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The charge for .500

The A’s may not make the playoffs in 2007 — the standings are not conducive to it, no matter how well they play for the rest of the season — but that doesn’t mean there season can’t be a success. And if they finish at .500, it would be hard to look at their campaign any other way.

I wrote a column that examines whether it would be better to be the A’s are the Giants at this point, and believe me, the green and gold are far from perfect. Injuries continue to be an issue, and no matter how the organization may view it, there is a perception among some players that manager Bob Geren is to general manager Billy Beane what former Raiders coach Norv Turner was to Al Davis.

Nevertheless, should they finish .500 in a year so ruined by injuries speaks to a lot of good things. No. 1, you don’t finish .500 without busting it over the final couple of months, and their recent warm spell is indicative that Geren hasn’t lost the clubhouse. No. 2, a .500 campaign would be achieved largely by young, untested guys, and that would breed a confidence going into 2008 that shouldn’t go overlooked. No. 3, a .500 season would set a franchise record for the most consecutive winning seasons.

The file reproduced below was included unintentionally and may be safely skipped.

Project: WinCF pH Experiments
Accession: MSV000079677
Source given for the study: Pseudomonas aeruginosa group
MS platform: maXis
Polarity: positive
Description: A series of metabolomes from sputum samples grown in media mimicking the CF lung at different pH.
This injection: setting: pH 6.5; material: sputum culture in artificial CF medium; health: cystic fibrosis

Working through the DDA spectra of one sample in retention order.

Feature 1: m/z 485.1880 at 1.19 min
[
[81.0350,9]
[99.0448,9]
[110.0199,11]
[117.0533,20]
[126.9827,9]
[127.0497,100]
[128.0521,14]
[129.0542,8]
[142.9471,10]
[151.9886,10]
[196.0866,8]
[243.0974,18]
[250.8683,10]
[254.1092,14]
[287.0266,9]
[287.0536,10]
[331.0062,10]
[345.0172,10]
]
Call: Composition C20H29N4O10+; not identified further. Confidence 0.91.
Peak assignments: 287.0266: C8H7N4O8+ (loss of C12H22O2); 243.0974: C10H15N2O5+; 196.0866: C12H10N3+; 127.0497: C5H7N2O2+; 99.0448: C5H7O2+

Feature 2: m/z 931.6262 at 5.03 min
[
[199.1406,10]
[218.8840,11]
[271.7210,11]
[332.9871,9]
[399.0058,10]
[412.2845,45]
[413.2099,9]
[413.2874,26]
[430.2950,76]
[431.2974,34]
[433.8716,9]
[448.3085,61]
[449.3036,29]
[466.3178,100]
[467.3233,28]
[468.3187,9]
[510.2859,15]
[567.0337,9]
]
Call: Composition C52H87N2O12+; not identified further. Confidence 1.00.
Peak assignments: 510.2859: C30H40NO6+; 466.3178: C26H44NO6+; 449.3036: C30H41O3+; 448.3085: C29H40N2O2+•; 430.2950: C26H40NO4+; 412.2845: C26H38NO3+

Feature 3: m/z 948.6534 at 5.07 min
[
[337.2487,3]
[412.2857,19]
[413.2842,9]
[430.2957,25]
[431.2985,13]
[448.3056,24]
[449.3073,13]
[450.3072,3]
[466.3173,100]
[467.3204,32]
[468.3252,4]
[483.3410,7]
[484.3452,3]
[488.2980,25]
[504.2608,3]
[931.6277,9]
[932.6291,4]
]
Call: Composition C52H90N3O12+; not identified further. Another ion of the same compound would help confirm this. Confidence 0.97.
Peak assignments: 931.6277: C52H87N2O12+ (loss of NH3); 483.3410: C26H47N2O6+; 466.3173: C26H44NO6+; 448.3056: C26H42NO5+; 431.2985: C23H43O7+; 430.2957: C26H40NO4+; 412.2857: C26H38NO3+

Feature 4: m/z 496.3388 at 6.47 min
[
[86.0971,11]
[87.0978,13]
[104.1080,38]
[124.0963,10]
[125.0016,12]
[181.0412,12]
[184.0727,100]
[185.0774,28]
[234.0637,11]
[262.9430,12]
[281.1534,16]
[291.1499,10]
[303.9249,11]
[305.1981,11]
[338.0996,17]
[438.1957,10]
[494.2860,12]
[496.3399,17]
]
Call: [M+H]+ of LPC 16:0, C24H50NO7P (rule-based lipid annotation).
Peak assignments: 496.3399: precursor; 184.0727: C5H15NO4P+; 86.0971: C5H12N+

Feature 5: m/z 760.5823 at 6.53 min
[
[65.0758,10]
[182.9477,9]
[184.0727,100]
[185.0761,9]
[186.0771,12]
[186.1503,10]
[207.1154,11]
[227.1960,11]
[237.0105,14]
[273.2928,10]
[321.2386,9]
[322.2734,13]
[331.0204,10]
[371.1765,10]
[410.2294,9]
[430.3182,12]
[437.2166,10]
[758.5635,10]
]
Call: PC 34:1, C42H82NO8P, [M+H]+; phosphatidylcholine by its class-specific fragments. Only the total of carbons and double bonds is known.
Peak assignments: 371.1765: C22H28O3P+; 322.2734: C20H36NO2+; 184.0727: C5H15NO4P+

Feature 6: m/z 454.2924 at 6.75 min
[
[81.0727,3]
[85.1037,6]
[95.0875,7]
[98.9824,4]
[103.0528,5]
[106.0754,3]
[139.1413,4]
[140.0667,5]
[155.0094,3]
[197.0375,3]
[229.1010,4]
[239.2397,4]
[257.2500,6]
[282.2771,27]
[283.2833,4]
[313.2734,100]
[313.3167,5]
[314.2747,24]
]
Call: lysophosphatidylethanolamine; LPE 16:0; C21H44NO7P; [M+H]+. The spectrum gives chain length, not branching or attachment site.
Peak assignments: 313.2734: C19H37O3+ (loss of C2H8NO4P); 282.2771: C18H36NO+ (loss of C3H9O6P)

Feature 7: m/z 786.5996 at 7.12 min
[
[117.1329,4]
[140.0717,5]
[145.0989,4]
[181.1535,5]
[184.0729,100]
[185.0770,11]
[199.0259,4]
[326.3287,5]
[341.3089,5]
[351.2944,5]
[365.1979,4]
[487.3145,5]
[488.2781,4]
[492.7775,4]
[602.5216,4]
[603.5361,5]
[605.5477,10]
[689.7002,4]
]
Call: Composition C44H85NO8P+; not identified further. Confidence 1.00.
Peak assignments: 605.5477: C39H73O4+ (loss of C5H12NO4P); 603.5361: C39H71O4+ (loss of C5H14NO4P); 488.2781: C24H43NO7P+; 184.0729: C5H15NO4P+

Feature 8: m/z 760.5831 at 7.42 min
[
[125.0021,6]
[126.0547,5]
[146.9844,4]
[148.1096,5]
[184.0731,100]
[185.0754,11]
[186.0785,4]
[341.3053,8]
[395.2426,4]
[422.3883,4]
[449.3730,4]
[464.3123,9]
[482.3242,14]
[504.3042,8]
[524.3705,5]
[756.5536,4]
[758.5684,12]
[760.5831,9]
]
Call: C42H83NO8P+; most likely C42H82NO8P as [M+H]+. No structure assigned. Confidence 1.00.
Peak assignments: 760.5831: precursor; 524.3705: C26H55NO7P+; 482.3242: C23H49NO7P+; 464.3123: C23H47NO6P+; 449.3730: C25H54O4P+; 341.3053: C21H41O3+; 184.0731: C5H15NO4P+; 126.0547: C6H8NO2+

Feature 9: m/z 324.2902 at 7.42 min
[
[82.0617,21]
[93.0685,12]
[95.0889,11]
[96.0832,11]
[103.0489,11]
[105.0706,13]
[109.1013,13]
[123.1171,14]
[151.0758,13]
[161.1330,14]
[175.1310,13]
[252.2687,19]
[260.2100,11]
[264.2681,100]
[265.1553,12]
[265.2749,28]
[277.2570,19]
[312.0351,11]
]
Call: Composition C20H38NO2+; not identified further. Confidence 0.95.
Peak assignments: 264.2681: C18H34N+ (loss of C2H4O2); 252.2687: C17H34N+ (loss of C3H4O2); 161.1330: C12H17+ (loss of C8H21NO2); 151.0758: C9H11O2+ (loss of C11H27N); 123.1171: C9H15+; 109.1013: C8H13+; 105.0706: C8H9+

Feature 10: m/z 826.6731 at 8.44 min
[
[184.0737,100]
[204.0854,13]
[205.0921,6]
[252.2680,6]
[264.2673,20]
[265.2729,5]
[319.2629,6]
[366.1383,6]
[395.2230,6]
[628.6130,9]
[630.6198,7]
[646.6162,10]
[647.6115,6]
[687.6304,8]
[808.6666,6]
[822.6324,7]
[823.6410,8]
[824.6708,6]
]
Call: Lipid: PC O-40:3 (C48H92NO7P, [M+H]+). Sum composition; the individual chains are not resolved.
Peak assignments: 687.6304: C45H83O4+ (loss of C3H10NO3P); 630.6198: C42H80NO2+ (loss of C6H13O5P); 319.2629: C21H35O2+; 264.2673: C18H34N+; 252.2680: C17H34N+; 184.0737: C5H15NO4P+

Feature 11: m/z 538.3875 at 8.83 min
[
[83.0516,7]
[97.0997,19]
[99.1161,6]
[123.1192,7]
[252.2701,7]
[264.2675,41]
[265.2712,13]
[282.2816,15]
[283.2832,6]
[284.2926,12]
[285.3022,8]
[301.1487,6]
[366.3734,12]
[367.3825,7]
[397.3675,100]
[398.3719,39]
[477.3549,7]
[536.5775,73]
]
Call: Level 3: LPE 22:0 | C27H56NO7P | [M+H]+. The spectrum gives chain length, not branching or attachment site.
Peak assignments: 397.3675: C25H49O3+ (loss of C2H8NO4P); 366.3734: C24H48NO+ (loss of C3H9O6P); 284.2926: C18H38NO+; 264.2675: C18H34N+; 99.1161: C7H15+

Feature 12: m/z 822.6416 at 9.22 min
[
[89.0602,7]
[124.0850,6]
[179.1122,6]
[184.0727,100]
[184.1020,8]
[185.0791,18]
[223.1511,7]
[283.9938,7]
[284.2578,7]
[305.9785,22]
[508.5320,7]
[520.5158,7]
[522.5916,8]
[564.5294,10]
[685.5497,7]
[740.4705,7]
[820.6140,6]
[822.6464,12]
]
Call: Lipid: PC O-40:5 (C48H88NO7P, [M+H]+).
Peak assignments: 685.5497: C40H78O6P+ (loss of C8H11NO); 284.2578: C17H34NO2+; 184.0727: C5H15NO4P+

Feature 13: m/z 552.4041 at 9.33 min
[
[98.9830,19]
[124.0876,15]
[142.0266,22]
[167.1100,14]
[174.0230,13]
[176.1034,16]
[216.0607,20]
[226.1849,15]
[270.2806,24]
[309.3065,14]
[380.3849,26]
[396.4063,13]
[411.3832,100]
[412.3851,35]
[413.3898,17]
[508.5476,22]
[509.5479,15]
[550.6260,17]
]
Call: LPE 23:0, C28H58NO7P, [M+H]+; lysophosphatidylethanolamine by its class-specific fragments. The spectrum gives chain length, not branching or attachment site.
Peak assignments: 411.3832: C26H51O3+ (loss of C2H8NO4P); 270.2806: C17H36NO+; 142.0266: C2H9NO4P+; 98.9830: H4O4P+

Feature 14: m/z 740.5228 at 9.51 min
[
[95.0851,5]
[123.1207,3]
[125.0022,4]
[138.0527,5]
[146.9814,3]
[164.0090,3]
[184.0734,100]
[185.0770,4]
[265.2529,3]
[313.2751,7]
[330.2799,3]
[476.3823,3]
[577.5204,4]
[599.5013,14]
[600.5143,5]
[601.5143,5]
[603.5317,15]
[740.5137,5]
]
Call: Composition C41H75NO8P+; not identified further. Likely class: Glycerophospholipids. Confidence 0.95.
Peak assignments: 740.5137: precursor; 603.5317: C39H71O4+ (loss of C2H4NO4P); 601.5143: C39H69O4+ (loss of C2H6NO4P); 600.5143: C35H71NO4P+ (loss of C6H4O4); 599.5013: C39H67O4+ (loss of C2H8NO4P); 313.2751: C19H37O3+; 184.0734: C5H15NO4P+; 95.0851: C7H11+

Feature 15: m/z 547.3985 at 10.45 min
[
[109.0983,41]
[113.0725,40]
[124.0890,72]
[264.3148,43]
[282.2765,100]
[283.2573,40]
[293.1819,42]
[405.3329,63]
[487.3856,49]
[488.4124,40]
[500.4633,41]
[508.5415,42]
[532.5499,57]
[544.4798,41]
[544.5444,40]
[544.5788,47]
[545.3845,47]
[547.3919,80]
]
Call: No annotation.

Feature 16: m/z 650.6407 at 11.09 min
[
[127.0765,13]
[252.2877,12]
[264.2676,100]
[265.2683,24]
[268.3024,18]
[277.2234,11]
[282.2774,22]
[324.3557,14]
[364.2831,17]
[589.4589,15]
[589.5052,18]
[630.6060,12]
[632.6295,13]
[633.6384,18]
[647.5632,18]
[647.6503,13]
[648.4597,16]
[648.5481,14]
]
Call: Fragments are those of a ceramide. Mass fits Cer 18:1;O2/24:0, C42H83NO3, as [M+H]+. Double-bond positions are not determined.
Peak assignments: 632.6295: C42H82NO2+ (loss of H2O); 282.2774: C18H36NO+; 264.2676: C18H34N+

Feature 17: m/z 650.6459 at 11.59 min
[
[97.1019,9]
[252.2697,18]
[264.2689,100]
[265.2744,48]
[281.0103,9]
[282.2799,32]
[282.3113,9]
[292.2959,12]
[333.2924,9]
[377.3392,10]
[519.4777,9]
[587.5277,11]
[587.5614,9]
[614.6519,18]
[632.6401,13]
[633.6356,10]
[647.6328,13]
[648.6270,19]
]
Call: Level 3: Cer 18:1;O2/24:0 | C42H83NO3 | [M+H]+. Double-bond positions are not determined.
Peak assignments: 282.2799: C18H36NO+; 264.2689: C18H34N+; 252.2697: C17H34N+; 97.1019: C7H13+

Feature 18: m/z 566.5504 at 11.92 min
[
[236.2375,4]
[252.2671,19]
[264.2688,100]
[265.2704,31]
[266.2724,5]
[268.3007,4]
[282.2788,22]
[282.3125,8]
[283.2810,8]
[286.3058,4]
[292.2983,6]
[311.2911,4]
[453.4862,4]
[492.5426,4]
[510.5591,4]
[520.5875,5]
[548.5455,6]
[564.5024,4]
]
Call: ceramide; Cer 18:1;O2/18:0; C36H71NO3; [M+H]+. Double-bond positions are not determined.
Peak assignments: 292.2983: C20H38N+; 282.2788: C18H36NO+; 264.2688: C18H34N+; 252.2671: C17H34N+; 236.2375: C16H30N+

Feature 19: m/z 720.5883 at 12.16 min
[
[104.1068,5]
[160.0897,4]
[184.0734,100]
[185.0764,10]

Now, can they do it? The A’s have 33 games left, and the combined winning percentage of their remaining opponents are .521. Among those foes will be every other team in the AL West (the Los Angeles Angels, Seattle Mariners, and Texas Rangers) plus the Detroit Tigers, Cleveland Indians and Boston Red Sox. The A’s are a combined 28-30 against those clubs.

It’s worth watching. Normally, finishing .500 after a recent history of playoff appearances doesn’t qualify for much. But given the group trying to pull it off over the season’s final six weeks, this would be a notable accomplishment.

rhurd